Unit of Measure of Exponentiated Item

1. May 30, 2012

Steve Zissou

Hello.
Let's say we have the quantity
f=1/(1+x)
where x has no unit of measure. What is the unit of measure of f, once we take f^t, where t can be in years?
Thanks

2. May 30, 2012

tiny-tim

Welcome to PF!

Hello Steve! Welcome to PF!

Still no units.

(ft = etlnf = ∑(tlnf)n/n!)

3. May 30, 2012

Steve Zissou

Hi tiny-tim. Thanks for the reply.
Just a quick thought, if we say
f^t=exp[t ln f]
then we still have that t is years, and exp[time] can't be ok.
Am I right?
Thanks for your help

4. May 30, 2012

tiny-tim

ah, it would have to be ft/to

5. May 30, 2012

Khashishi

It's not valid to take f^t, with t in years. If f is dimensionless, the exponent has to also be a dimensionless number.

6. May 31, 2012

Steve Zissou

Thanks Khashishi.
Can I ask, if the exponent is not dimensionless (as tiny-tim suggested above, by saying it should be t/t0) then does it mean that f must have units that I didn't know about or expect?

Rather, let me ask this: what units would f have, if the exponent has units of time?

Thanks guys

7. Jun 1, 2012

Steve Zissou

Let's generalize. We have the quantity f. Let's say f is distance, so it is in units of meters.
Taking f^2 would give square meters.
Buy let's take it to an exponent that has units, like time.
f^t is now in what units?

8. Jun 1, 2012

Travis_King

the t in that equation should be dimensionless. So, either simply call it the "number" of seconds (or minutes, or years, whatever) or raise f to something like:

f^(t/[1 sec]) to yield a dimensionless number in the exponent.

Good thread here:

9. Jun 1, 2012

Steve Zissou

Travis_King

Thanks

10. Jun 1, 2012

Khashishi

Usually, you have a time expression like:
$Y=A \exp(-t/\tau)$
where tau is a time constant with the same units as t, so the argument to exp is dimensionless.

Mathematically, you can absorb the time constant into the base of the exponent since
$A \exp(-t/\tau) = \exp(1/\tau)^{-t} = f^{-t}$
$f=\exp(1/\tau)$
So, f needs to have units of $\exp(1/years)$ to match up with t in years. No one in their right mind would do something like this, but it makes mathematical sense.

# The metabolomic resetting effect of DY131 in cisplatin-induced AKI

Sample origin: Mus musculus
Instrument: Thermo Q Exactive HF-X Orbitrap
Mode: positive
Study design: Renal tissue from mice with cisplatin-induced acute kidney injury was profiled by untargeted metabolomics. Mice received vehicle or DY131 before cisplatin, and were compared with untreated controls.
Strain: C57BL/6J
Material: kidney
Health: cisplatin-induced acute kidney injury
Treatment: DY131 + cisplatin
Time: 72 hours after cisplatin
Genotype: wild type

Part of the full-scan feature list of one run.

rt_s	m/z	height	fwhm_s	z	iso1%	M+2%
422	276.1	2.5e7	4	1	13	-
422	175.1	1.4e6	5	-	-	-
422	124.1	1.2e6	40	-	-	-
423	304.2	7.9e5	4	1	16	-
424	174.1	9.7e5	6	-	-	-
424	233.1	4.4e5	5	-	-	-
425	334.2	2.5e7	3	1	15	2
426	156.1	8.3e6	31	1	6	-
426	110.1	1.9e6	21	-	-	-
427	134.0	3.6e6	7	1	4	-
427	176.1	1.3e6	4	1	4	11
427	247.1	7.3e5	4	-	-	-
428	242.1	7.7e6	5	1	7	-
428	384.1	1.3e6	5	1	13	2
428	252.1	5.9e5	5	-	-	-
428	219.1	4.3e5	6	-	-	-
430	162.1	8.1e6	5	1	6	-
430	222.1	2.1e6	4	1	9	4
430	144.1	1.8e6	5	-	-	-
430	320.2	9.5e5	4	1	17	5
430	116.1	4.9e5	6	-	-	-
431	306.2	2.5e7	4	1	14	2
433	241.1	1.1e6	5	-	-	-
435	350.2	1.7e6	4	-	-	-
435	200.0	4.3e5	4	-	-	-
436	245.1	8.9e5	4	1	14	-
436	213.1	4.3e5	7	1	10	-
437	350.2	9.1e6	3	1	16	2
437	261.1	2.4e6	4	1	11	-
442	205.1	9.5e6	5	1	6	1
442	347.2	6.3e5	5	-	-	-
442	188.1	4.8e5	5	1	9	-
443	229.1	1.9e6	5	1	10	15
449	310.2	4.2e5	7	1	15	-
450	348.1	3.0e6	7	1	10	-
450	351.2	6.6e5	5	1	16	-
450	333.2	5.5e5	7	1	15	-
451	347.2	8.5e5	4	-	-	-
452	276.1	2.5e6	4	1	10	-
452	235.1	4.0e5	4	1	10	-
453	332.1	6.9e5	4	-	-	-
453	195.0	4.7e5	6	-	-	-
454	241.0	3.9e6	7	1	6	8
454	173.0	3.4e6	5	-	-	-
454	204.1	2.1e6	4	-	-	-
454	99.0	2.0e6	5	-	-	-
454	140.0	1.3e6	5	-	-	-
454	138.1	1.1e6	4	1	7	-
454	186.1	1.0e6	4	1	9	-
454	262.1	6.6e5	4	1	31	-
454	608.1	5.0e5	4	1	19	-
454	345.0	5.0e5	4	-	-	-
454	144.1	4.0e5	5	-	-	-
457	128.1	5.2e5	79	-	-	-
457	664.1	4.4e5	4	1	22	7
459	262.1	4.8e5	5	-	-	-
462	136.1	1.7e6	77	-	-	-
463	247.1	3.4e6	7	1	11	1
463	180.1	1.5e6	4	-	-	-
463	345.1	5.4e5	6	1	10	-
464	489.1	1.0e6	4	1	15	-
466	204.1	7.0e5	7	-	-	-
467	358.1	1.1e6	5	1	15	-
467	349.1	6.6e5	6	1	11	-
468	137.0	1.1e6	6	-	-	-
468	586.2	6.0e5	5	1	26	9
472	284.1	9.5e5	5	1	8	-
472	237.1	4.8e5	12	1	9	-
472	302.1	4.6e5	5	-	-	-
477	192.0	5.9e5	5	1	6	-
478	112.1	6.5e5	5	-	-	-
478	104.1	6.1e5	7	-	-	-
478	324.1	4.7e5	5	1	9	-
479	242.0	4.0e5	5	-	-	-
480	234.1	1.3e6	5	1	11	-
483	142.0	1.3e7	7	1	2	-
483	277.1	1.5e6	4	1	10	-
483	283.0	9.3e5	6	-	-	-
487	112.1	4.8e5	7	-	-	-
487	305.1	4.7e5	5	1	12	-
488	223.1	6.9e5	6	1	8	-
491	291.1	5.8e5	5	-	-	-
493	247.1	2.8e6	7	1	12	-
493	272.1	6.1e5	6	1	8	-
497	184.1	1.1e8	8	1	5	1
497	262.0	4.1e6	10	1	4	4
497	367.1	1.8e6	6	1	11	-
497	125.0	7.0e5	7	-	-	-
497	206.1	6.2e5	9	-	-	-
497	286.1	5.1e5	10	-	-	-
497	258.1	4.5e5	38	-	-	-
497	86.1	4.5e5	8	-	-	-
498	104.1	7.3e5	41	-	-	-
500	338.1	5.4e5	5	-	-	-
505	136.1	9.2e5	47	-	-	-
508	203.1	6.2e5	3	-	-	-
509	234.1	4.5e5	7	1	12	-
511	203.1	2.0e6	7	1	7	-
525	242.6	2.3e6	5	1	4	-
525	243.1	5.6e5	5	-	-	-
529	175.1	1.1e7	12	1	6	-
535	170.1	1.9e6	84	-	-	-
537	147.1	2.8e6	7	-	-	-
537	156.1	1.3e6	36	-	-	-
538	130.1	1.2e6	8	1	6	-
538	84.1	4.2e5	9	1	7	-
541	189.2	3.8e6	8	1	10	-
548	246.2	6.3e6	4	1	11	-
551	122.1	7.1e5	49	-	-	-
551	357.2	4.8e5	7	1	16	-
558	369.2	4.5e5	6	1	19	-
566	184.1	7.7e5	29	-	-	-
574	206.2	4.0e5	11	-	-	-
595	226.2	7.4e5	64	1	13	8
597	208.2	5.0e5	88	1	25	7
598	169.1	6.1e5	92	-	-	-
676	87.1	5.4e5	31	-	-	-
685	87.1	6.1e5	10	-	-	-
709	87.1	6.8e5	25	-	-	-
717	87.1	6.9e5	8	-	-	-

11. Jun 1, 2012

sophiecentaur

There's no reason to expect that you can use a quantity as an exponent. After all, you only need to say, in words, what "the exponent" means. It means the number of times that a number is multiplied by itself and it would be daft to say "Mutiply 3 by itself five point three inches times". Go back to basics for the answers to this sort of question.

12. Jun 1, 2012

Khashishi

This is only one definition, and rather elementary and limited. A lot of natural phenomena exhibit exponential growth or decay. It's probably better to view an exponential as a function whose derivative is proportional to itself.

13. Jun 1, 2012

sophiecentaur

I disagree entirely (and most humbly). Exponential growth is exactly what happens when a fractional increase is repeated a number of times.
Your more sophisticated version is very useful but it's only describing a consequence of the process.

Last edited: Jun 1, 2012
14. Jun 1, 2012

truesearch

the best way to view exponential (natural) growth/decay is to say 'rate of change is proportional to how much you have got'.....this is where I start with students and they seem to be able to relate it to money and savings and interest rates as well as physical phenomena such as radioactive decay
i.e dA/dt = +/-constant x A

This is exactly the same as saying that you get the same fractional increase or decrease
per unit time.

15. Jun 1, 2012

truesearch

The exponent does not have units/dimensions.
It is the powerthat a number (e) is raised to.... just a number.
In the same way a log has no units/dimensions.... it is just a number

16. Jun 1, 2012

cepheid

Staff Emeritus
But your conceptual definition only makes sense for integer exponents. You have to introduce more advanced concepts like the idea of a limit to deal with the more general case anyway, am I right?

17. Jun 2, 2012

sophiecentaur

Mine is a simple, starting definition, true, but it extends, without too much imagination, to non-integers. And, as far as the original question goes, it establishes a logical reason why the index is dimensionless. The logic doesn't change.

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